Bank holdup suspectBy Debra Barayuga
faces mental exam
William Sarcedo Jr. was once a promising boxer.
He was a state champion and 1982 Junior Olympic Champion in the 100-pound class, his father, William Sr., said. But after suffering an eye injury in 1983 from an attack by a rival boxer, his son's performance declined.
And he eventually turned to drugs, William Sr. said.
Now he stands with federal authorities ready to charge him with several bank robberies.
Federal Magistrate Leslie Kobayashi yesterday ordered William Sarcedo Jr. to undergo an examination to determine whether he is mentally fit to proceed to trial.
Kobayashi found there was sufficient evidence to charge Sarcedo with bank robbery and sent his case for possible action by a federal grand jury.
But federal public defender Donna Gray asked that Sarcedo be first examined to determine whether he is mentally competent. The judge agreed and set a fitness hearing for Oct. 4.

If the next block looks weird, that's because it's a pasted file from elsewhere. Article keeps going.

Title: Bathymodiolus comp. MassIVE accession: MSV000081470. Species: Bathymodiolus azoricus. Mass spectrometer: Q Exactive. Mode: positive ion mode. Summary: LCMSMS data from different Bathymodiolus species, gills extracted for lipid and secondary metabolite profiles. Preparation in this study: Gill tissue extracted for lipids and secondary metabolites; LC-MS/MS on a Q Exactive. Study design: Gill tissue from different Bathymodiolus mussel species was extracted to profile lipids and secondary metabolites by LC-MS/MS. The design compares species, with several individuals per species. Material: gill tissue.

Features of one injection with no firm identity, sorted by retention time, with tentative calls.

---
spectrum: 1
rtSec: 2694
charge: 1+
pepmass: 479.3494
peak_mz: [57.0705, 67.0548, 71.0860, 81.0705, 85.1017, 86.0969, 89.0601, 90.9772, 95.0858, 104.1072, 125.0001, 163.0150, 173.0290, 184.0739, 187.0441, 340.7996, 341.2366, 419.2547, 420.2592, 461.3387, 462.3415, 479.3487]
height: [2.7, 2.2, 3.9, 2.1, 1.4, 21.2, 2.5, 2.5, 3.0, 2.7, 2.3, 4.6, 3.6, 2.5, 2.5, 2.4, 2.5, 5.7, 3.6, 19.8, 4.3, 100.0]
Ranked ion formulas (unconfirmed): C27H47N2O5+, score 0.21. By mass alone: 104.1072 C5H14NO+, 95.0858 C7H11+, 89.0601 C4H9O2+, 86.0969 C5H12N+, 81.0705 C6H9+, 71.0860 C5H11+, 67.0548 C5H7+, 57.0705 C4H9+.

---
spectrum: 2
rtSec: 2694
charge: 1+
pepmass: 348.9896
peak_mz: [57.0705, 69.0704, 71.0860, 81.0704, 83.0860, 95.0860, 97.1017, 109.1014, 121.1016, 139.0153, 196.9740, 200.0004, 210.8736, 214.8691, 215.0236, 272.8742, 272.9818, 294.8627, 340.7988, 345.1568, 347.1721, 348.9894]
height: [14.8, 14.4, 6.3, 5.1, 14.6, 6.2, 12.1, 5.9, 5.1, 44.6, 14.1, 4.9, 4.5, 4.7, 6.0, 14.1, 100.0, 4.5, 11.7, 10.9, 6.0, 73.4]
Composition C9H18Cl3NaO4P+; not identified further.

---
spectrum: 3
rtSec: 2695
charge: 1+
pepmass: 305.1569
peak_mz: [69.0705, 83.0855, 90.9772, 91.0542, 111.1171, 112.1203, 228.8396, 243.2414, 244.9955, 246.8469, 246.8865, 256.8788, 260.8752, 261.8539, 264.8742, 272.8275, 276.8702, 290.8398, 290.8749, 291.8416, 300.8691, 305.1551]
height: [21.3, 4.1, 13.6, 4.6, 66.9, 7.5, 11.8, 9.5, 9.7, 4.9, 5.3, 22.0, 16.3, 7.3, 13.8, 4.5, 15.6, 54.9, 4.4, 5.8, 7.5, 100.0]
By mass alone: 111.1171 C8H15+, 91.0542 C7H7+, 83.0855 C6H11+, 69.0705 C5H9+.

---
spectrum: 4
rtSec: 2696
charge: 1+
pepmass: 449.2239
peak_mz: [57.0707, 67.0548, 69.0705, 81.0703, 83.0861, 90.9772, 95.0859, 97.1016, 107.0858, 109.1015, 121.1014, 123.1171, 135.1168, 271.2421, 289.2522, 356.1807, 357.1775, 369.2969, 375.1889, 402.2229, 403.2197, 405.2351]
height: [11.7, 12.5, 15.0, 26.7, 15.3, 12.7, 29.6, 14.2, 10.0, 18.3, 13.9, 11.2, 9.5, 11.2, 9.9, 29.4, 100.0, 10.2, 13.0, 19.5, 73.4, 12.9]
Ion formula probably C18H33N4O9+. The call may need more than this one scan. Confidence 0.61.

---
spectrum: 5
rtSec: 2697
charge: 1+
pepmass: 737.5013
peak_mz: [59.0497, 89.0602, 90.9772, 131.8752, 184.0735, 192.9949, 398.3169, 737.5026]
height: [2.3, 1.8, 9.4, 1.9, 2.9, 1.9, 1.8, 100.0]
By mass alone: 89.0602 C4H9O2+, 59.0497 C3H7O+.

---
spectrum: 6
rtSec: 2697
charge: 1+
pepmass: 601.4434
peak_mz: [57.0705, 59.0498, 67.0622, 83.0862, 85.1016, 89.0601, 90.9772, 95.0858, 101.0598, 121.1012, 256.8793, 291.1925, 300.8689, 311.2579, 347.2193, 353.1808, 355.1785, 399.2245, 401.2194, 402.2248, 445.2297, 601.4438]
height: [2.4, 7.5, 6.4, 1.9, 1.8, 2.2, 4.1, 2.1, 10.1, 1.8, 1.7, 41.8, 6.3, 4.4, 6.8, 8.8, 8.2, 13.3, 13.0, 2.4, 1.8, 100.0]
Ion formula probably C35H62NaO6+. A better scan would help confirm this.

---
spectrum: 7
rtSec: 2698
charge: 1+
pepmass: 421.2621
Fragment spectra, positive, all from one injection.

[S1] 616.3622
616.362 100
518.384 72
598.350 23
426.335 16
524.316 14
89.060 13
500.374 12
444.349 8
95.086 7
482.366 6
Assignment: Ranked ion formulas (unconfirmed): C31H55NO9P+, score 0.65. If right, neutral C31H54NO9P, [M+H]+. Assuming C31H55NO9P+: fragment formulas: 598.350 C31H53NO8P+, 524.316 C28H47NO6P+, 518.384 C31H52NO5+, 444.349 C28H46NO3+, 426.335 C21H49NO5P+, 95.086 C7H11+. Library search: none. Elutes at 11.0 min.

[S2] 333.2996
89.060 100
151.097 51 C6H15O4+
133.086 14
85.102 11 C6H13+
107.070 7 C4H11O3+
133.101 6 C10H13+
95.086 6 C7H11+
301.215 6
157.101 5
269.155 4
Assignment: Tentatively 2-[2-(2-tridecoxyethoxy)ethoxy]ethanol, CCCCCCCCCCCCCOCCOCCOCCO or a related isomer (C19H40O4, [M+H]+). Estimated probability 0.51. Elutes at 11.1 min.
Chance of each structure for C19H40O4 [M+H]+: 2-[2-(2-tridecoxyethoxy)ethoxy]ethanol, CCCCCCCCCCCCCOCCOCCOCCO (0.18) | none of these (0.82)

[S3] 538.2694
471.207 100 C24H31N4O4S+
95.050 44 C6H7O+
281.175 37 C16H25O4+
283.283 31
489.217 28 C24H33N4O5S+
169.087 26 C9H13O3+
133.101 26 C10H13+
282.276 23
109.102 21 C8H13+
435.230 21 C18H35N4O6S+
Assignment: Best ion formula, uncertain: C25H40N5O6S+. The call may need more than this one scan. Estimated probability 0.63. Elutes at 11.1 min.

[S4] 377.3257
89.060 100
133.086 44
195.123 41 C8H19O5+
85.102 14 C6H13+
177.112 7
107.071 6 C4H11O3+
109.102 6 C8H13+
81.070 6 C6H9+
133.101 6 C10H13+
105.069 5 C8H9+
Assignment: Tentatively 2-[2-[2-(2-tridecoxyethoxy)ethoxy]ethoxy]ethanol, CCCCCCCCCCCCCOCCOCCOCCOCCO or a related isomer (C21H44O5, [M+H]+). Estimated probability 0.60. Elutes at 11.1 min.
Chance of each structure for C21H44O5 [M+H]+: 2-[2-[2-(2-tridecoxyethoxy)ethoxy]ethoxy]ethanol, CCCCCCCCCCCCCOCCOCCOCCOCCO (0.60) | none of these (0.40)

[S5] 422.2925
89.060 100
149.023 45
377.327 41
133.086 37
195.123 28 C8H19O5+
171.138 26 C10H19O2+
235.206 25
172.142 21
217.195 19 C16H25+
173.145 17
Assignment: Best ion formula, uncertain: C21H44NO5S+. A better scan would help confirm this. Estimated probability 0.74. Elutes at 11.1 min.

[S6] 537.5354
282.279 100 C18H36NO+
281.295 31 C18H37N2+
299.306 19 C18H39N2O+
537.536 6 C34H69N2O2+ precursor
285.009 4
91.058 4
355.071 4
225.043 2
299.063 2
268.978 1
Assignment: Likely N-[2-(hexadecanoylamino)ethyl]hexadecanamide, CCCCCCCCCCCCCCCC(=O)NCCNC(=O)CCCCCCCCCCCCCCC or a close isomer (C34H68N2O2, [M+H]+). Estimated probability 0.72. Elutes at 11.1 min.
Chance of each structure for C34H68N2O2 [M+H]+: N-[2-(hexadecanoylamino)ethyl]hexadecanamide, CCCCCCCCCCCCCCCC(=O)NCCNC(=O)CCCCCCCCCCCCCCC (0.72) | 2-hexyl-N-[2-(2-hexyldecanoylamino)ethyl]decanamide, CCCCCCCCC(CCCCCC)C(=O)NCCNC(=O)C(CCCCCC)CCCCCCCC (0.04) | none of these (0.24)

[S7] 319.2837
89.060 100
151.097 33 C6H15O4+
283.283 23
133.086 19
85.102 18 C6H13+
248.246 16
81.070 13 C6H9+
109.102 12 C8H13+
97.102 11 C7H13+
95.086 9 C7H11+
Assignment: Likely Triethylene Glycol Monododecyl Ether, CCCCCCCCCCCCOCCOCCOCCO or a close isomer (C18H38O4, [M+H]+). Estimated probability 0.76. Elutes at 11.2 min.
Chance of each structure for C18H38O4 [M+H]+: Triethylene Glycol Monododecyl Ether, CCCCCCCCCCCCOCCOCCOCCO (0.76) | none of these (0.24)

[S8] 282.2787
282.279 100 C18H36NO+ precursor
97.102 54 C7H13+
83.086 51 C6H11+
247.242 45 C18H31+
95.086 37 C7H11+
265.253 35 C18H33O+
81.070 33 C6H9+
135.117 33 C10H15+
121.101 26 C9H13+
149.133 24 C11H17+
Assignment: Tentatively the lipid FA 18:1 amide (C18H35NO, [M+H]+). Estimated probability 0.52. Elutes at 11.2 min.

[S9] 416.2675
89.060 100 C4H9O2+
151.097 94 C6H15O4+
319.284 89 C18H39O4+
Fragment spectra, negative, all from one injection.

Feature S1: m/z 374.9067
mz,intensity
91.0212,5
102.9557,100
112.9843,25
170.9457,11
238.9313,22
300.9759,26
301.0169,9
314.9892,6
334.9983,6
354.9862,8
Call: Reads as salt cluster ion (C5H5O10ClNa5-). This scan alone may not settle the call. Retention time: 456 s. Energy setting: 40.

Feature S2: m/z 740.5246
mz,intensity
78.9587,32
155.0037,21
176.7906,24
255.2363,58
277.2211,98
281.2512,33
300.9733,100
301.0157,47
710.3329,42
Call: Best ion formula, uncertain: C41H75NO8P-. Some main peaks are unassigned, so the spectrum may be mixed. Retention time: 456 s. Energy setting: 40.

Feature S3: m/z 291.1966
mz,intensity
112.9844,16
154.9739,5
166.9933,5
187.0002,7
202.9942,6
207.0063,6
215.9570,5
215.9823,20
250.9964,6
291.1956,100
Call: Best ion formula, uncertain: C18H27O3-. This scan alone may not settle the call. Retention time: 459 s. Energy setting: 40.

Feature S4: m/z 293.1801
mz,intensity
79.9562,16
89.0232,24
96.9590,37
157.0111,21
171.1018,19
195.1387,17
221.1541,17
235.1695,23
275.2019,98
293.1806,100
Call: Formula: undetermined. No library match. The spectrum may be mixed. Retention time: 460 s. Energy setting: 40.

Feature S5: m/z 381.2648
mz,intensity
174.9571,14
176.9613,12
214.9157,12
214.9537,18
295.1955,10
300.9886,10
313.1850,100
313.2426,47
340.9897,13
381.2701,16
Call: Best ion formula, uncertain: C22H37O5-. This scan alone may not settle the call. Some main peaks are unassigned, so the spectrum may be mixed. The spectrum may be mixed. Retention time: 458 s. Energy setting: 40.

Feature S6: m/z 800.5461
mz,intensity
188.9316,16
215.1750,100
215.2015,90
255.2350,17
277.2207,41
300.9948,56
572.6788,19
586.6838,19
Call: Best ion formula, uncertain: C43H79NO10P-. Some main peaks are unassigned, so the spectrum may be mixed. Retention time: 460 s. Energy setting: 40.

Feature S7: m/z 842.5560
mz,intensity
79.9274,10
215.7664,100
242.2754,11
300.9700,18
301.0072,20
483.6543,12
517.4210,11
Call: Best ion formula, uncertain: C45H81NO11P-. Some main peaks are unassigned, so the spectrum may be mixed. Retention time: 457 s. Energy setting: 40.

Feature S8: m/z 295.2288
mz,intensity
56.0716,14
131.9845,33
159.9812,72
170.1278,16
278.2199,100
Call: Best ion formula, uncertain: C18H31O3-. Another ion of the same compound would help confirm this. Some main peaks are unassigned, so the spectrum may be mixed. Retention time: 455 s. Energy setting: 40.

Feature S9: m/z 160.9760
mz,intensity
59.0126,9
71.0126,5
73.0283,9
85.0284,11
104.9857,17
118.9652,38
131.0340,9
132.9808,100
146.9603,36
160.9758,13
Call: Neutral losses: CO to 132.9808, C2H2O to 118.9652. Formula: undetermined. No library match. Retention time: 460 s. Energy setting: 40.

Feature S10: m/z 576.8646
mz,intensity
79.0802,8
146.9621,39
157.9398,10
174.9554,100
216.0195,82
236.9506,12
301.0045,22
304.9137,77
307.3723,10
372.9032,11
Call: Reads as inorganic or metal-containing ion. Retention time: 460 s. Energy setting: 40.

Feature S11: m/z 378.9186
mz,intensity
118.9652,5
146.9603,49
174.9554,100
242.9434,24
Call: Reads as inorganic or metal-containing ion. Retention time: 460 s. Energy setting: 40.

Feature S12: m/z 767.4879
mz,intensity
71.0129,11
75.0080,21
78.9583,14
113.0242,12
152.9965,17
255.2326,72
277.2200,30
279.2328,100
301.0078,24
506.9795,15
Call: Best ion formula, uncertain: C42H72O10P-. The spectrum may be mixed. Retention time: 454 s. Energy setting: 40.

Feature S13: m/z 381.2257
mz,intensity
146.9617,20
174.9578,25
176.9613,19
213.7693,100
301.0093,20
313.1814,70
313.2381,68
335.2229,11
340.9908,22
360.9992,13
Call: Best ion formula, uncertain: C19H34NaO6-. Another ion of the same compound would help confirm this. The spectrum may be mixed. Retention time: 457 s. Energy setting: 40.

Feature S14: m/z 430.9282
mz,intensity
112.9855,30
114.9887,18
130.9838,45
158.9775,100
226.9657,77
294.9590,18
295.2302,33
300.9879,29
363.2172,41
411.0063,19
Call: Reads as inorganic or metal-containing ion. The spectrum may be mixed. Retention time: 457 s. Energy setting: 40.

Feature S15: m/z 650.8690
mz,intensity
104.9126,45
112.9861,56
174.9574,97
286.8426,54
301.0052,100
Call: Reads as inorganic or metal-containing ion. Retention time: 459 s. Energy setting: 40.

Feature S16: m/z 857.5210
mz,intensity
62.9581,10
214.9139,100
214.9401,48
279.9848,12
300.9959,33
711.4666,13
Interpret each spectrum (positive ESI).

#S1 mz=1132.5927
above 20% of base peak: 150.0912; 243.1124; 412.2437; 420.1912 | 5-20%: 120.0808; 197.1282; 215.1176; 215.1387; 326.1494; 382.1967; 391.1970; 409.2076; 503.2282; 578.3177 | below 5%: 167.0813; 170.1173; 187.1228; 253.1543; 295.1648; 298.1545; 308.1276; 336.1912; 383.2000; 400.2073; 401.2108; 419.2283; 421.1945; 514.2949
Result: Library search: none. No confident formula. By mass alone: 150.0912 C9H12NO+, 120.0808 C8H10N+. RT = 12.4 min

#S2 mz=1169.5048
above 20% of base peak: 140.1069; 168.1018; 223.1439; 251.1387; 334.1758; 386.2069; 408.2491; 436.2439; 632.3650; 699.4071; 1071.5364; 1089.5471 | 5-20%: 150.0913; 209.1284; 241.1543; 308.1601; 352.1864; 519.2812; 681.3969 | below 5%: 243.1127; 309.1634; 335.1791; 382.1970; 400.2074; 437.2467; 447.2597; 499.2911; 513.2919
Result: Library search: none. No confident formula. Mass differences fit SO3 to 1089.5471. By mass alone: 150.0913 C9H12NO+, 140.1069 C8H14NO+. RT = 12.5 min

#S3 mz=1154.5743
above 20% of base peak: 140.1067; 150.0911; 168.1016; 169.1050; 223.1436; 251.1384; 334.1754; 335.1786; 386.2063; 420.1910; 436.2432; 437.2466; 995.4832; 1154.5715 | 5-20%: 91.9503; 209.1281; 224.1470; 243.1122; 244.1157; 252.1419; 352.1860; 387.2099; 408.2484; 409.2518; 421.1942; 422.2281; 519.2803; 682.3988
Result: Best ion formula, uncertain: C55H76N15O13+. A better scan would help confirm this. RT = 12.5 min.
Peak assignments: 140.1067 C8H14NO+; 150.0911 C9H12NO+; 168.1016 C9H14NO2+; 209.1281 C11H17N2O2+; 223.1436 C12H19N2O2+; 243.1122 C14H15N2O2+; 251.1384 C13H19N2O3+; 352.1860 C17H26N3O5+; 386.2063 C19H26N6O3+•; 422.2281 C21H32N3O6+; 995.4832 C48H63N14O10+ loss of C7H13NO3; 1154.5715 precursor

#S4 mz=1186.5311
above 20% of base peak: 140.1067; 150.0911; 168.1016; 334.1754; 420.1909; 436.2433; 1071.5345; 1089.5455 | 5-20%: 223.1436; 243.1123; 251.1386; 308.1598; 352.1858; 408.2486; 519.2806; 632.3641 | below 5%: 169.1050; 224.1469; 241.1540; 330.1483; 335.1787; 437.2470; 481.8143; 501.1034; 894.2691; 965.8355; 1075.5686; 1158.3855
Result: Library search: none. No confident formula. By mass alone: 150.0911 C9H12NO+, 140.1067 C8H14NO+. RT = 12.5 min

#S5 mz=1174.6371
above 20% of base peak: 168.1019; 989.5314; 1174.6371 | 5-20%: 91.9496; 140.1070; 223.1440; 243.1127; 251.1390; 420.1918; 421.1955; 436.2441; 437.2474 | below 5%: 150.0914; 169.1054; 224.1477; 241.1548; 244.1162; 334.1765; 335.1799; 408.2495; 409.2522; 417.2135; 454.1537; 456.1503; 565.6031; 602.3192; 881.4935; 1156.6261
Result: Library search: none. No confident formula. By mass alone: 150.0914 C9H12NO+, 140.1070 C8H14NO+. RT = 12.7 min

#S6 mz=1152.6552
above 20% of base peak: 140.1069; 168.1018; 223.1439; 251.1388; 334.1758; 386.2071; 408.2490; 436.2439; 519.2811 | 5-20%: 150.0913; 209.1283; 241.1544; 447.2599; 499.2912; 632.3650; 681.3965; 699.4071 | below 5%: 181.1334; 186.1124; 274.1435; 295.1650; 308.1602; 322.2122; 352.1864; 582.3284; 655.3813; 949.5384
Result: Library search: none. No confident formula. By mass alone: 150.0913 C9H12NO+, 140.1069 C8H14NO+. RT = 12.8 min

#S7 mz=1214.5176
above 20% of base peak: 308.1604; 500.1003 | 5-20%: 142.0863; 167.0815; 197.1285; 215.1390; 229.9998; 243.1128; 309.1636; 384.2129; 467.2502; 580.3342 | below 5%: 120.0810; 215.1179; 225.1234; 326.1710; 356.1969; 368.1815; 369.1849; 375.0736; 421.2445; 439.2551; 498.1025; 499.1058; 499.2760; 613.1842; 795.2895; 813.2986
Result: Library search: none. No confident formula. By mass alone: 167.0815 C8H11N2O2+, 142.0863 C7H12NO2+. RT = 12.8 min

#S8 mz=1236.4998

Sarcedo is charged in a federal complaint with robbing the Kalihi branch of American Savings Bank on Sept. 9.
He was arrested that same day after a teller who has known Sarcedo for 12 years recognized him.
Sarcedo also was seen fleeing in a white station wagon that was stopped later in Mapunapuna.
Sarcedo later admitted to police that he robbed six banks that day and two others on Aug. 16 and Sept. 1 in Kaimuki.
While he is only charged with the Kalihi American Savings robbery, Sarcedo could be indicted on additional charges, said Assistant U.S. Attorney Ron Johnson.
Family members contend Sarcedo, 31, does not comprehend the charges against him and that he wasn't in the right state of mind when he allegedly embarked on a crime spree Sept. 9.
Stress and failure to find work and provide for his family, as well as his addiction to crystal methamphetamine, or "ice," are responsible for his turning to crime, said Lisa Sarcedo, his wife of eight years.
"He doesn't remember what happened," she said.
William Sr. said his son barely slept during the five weeks before the robberies. In one week, he slept only three hours.
William Jr. was diagnosed with schizophrenia in the early 1990s after an incident in which he attacked and threatened to kill his father.
"It was the drugs talking," the elder Sarcedo said.
His son would never hurt him intentionally, William Sr. said. "He told me, 'I'd rather kill myself than hurt anyone.' "
His son would help others, later telling his father that it made him "feel good."
"He helped others but couldn't find a way to help himself," William Sr. said.